234. Memorandum From Daniel I. Davidson and Richard C. Holbrooke of the U.S. Delegation to the Vietnam Peace Talks to Ambassador Harriman and Ambassador Vance 1


  • Is Hanoi Signaling a Possible DMZ for Bombing Trade?

Among the most interesting aspect’s of Thuy’s May 15 statement was his treatment of the DMZ.2 His description of American military action in the DMZ was clear and surprisingly accurate. He did not accuse us of basing artillery in the DMZ but of basing long-range artillery below the DMZ and firing into the DMZ and the area above it. He did not accuse us of basing infantry in the DMZ, or of sending U.S. forces into the northern portion, but he accused us of conducting clearing operations in the southern portion of the DMZ.

Thuy then stated that the U.S. must cease its arrogant sabotage of the DMZ and the firing of its artillery units into the DMZ and across into the territory of the DRV and it must also pull out all its own and its satellite forces from the southern portion of the DMZ. This demand was apparently emphasized by the North Vietnamese spokesman at his press conference yesterday.

It is possible that this is Hanoi’s way of beginning a discussion of the DMZ, a subject they know is of prime importance to us. There are other indications suggesting that the North Vietnamese may be trying to signal their interest in a detailed discussion of the DMZ. Manac’h told Anderson3 (who passed it on to Vance) that he thought the DRV was interested in the possibilities of a deal involving the DMZ. Bui Diem said that French journalists had told him that if the U.S. had first stopped the bombing, North Vietnam might be willing to make a deal concerning the DMZ.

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In our previous internal discussions, many of us had regarded an attempt to obtain a truly demilitarized DMZ as hopeless, since standing by itself, the result of that achievement would so strongly favor us. What Hanoi might be trying to do with its accusations of U.S. violations of the DMZ is to create a situation where it looks as if demilitarization is a concession (or move towards the Geneva Accords) by both sides. Actually, as Hanoi knows, the trade would be the DMZ for a bombing cessation. The difference between the apparent trade and actual trade would allow Hanoi to contend it had never negotiated over bombing and that the U.S. had stopped unconditionally. In this sense it would be like our old Phase A-Phase B formula. The resemblance increases if Phase A is to be the stopping of bombing and Phase B demilitarization of the DMZ.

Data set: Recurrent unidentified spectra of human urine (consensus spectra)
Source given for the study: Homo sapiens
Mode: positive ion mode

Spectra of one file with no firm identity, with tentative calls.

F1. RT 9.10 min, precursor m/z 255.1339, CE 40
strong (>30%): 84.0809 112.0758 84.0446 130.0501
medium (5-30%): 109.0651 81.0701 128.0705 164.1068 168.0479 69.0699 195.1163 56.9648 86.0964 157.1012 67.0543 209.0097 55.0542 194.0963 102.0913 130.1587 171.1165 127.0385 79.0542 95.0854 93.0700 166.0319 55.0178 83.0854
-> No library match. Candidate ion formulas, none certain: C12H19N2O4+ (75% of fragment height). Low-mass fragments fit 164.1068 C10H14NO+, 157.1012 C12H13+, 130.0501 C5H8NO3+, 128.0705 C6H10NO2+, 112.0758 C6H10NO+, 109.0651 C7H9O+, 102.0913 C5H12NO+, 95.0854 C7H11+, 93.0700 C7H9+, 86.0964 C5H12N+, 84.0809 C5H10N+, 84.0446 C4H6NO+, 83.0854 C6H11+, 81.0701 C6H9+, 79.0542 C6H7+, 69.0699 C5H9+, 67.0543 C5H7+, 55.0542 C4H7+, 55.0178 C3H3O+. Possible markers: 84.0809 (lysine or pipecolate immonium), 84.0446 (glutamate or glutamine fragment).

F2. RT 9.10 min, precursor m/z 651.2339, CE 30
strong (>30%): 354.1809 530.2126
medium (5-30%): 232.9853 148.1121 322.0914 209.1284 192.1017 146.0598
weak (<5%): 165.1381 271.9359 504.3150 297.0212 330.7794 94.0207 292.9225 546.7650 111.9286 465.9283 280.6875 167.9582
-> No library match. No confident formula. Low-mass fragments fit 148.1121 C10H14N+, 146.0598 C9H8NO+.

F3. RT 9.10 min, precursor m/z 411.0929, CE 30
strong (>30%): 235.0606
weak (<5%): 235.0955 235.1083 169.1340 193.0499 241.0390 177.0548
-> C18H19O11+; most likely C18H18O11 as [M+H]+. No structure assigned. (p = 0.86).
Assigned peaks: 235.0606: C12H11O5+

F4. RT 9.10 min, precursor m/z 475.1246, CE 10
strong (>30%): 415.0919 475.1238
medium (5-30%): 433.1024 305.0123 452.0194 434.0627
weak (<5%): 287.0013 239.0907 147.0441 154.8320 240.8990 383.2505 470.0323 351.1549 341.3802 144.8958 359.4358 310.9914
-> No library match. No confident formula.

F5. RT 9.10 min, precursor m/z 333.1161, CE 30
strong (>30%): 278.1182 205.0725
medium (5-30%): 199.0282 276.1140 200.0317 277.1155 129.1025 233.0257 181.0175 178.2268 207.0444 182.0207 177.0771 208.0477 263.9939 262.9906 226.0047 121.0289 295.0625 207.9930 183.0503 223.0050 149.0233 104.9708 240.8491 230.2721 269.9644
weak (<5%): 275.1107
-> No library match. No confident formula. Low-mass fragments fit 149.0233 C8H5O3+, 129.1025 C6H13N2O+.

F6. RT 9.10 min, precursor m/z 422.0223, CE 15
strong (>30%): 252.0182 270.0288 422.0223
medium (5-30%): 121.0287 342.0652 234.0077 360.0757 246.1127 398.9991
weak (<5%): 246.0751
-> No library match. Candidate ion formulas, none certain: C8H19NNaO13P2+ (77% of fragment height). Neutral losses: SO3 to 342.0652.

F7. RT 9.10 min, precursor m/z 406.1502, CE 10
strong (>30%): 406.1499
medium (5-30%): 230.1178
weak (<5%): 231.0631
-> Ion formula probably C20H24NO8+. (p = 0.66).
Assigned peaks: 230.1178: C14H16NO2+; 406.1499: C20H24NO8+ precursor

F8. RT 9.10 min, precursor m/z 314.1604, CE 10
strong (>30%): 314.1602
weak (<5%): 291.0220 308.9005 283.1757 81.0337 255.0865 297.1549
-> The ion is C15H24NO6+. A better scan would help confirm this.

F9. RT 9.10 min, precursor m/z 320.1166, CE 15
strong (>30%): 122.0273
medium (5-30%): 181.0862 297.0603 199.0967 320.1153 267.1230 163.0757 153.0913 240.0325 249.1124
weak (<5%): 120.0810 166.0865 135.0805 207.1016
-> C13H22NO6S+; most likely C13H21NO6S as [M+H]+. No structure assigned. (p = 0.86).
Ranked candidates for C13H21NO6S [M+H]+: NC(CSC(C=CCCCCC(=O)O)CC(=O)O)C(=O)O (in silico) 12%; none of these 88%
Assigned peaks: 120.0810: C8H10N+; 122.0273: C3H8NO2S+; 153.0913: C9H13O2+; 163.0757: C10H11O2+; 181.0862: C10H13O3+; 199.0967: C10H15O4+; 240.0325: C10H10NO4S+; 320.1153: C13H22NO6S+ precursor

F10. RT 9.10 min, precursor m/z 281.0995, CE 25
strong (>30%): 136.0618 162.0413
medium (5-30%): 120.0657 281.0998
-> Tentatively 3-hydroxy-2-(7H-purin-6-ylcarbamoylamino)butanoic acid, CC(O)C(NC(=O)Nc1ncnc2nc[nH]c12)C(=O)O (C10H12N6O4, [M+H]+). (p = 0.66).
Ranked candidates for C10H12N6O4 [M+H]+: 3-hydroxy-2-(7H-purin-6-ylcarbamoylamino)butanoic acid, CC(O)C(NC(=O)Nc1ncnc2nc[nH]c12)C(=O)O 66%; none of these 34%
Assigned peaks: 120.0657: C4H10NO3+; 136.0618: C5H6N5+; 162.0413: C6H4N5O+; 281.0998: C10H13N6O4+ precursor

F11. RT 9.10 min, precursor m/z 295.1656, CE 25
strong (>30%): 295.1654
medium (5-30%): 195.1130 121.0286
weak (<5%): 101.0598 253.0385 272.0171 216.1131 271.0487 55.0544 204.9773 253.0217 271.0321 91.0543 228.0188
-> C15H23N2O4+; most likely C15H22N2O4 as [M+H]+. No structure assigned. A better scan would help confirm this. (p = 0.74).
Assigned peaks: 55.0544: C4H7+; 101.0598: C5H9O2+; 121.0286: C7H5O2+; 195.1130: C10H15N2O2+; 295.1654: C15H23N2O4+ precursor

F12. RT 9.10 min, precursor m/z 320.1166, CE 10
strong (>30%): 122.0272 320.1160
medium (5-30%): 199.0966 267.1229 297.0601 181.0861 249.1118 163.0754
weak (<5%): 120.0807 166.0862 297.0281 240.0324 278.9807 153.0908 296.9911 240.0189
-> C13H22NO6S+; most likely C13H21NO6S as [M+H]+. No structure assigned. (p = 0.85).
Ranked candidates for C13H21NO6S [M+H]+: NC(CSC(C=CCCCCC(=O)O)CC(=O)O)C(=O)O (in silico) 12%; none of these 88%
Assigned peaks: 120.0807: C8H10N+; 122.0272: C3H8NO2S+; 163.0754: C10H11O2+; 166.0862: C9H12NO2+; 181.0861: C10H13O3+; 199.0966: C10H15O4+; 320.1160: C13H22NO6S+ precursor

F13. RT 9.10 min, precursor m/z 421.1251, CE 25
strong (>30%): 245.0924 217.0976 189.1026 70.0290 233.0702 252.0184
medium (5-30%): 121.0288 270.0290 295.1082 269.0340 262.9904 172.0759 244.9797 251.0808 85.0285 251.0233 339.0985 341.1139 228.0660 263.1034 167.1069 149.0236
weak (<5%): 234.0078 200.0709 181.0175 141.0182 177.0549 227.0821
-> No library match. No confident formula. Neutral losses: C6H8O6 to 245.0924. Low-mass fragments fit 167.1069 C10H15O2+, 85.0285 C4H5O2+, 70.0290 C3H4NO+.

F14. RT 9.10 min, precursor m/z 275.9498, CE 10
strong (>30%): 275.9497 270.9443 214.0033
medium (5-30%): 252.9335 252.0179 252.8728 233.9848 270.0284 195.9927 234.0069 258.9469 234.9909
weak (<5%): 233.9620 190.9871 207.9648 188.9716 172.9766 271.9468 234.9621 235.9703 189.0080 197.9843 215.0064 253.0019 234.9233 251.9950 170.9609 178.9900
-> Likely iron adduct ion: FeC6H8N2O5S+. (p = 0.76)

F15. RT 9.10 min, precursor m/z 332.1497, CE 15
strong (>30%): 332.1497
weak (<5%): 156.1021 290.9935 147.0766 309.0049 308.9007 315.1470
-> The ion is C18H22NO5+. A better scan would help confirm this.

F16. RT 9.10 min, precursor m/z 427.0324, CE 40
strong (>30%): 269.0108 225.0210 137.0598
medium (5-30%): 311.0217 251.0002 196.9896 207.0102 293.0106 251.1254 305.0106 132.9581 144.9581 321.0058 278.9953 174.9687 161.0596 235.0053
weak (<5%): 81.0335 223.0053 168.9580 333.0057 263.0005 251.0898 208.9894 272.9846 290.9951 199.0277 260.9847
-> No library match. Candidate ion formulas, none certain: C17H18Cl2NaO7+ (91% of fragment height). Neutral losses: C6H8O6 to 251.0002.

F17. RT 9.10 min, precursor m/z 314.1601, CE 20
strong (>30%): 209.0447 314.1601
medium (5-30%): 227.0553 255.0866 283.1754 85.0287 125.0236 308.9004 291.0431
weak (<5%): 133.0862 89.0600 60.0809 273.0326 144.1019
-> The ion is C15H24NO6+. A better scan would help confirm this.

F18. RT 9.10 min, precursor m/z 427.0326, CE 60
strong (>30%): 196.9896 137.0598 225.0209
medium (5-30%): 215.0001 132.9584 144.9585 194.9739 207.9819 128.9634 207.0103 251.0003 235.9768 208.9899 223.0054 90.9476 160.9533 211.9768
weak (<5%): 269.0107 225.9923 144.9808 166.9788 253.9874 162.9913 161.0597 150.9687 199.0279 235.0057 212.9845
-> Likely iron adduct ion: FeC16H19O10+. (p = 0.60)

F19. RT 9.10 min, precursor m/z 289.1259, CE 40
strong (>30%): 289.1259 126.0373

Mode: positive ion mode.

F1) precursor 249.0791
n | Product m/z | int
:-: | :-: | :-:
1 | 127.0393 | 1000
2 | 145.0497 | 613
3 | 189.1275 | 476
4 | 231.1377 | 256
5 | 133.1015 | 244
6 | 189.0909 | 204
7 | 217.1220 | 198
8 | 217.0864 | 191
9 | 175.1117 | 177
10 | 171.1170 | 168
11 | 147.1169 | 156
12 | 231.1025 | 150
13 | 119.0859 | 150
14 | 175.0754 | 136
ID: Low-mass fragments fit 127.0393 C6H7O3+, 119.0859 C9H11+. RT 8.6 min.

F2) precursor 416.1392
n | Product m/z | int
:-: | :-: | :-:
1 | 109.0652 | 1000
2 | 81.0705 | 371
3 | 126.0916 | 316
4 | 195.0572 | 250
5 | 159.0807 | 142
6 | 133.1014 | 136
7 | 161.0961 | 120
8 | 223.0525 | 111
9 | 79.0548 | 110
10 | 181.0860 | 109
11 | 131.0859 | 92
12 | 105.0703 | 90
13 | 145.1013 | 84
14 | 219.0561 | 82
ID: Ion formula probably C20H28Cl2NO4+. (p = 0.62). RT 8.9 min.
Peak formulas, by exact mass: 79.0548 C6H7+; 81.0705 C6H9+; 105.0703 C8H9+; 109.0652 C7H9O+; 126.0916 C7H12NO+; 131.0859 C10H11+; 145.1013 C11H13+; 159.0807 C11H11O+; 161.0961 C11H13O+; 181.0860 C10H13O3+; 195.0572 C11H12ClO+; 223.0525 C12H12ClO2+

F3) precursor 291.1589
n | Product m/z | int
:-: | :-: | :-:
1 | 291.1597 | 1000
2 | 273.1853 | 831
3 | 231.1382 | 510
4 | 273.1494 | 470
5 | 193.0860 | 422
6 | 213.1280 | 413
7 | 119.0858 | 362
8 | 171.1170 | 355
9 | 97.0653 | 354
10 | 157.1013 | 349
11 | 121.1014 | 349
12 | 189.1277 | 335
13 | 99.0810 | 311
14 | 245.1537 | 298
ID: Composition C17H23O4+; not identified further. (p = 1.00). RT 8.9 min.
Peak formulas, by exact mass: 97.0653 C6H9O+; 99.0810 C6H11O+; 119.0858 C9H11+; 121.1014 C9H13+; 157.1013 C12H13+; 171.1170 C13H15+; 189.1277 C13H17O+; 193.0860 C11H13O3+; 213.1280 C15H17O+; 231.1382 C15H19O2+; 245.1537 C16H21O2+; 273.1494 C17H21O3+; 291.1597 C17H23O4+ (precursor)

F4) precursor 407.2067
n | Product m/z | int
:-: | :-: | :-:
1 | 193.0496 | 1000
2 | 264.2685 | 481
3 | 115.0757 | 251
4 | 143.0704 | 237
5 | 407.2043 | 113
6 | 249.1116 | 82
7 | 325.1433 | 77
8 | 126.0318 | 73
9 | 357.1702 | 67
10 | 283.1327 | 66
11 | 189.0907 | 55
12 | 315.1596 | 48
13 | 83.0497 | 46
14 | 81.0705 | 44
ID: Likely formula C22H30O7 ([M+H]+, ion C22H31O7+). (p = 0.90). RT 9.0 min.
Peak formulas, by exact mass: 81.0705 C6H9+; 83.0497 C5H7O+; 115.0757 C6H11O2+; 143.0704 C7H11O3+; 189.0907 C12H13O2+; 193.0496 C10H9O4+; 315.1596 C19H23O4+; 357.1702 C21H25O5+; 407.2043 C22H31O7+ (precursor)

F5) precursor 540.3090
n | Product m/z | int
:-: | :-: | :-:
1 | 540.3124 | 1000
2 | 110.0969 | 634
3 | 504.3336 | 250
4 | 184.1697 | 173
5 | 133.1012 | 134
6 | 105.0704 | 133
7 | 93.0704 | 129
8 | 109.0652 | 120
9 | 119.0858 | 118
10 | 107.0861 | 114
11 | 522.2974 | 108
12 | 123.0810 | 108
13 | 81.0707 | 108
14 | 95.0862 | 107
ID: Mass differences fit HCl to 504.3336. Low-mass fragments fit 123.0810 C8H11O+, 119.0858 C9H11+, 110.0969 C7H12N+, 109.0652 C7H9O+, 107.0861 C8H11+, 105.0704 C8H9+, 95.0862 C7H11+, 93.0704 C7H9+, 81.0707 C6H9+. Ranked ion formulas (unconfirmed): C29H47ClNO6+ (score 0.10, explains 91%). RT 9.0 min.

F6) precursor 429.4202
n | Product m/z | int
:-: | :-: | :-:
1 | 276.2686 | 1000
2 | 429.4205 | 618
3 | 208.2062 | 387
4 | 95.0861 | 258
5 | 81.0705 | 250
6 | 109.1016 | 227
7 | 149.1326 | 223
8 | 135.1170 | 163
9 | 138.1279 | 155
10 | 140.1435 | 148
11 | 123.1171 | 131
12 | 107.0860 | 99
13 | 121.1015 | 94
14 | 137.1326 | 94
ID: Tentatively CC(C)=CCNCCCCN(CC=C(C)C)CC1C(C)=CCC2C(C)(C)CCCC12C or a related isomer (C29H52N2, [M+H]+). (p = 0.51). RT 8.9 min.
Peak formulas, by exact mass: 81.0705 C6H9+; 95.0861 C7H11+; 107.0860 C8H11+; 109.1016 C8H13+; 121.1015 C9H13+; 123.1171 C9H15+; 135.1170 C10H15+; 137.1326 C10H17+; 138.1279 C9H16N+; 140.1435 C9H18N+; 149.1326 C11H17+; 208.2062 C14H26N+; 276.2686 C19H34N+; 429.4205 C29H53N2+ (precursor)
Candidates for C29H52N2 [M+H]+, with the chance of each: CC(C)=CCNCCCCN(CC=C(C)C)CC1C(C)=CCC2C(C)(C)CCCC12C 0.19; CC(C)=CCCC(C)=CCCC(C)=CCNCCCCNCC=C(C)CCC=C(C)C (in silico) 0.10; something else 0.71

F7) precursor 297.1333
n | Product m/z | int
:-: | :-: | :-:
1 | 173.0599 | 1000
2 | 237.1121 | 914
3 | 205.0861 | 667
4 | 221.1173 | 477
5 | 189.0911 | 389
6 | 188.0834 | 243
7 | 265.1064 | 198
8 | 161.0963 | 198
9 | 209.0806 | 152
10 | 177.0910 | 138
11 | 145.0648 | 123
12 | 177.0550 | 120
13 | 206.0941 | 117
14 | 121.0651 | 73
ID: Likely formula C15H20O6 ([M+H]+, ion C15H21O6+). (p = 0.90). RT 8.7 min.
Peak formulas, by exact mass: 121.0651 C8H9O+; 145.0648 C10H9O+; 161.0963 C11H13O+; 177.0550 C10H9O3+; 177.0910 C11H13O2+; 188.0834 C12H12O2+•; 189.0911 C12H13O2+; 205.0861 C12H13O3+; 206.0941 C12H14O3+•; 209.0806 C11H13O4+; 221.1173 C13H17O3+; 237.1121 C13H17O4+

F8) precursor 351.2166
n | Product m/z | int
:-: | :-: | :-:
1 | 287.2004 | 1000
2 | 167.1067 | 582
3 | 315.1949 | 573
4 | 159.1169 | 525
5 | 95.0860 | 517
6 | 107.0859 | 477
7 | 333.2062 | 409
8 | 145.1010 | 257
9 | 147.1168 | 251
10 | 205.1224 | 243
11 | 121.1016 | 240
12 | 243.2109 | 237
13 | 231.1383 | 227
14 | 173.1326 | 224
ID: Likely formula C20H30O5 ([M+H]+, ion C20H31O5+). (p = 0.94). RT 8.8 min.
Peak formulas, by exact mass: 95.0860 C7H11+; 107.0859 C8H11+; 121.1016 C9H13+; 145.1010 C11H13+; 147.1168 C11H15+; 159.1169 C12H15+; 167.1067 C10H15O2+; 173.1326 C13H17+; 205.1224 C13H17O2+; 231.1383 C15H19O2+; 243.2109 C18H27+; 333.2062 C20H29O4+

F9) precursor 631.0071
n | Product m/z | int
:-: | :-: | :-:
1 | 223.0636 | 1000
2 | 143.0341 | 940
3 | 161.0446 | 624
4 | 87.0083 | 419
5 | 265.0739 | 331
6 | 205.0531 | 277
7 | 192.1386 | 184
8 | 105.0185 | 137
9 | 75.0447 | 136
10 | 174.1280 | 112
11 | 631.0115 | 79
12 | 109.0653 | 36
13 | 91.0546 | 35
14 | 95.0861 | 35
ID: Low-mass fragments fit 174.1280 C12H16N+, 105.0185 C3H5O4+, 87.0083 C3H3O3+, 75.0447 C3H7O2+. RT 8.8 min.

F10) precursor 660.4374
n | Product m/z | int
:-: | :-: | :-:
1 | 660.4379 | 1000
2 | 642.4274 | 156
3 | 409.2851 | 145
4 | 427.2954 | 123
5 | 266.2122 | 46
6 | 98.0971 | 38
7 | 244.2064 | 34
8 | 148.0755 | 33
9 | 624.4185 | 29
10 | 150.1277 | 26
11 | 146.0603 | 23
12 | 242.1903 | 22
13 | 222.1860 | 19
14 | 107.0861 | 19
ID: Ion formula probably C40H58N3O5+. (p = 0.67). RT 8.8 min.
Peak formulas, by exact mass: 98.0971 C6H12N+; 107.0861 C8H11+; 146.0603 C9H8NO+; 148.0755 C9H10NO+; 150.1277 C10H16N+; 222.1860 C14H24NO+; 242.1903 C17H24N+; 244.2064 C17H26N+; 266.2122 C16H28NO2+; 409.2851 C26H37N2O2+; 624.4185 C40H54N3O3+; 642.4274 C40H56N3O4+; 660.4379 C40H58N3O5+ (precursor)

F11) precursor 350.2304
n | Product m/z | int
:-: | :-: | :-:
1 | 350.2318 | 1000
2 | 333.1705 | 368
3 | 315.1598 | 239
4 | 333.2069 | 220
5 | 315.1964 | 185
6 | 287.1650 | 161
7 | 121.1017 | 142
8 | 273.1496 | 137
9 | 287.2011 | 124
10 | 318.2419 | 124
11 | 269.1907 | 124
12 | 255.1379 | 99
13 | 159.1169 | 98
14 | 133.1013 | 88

Hanoi knows full well the importance we attach to the DMZ. It must have realized that we will not cease military operations in the DMZ unless it does. It is possible that in their discussion yesterday they have defined the actions in the DMZ which they wish us to take in return for similar actions on their part.4

  1. Source: National Archives and Records Administration, RG 59, S-AH Files: Lot 71 D 461, Chron.-1968—Mr. Davidson. Secret.
  2. In his statement, Thuy insisted that the United States unconditionally end all acts of war such as the bombing and naval attacks in the southern part of North Vietnam, reconnaissance missions, psychological warfare operations, commando raids, and “artillery bombardment from south of the DMZ.” (Telegram 14098 from Paris, May 15; ibid., IS/OIS Files: Lot 90 D 345 Peace Conference, Delto Chron.) A summary of the May 15 session was transmitted in telegram 14057 from Paris, May 15. (Ibid.) In a note transmitting a copy of this telegram to the President, May 15, Rostow labeled the session “the hair pulling contest in Paris.” (Johnson Library, National Security File, Country File, Vietnam, Harvan Misc. & Memos, Vol. I)
  3. Robert Anderson, Political Counselor at the Embassy in France.
  4. Telegram [document number not declassified] from Paris, May 16, reported that Harriman and Vance suggested waiting until after the meeting on May 18 with the DRV delegation before resuming bombing in order to give the North Vietnamese a chance to respond with a proposition on the DMZ. (Johnson Library, National Security File, Country File, Vietnam, Harvan Misc. & Memos, Vol. I) Rostow sent the telegram to the President at 1 p.m. on May 16.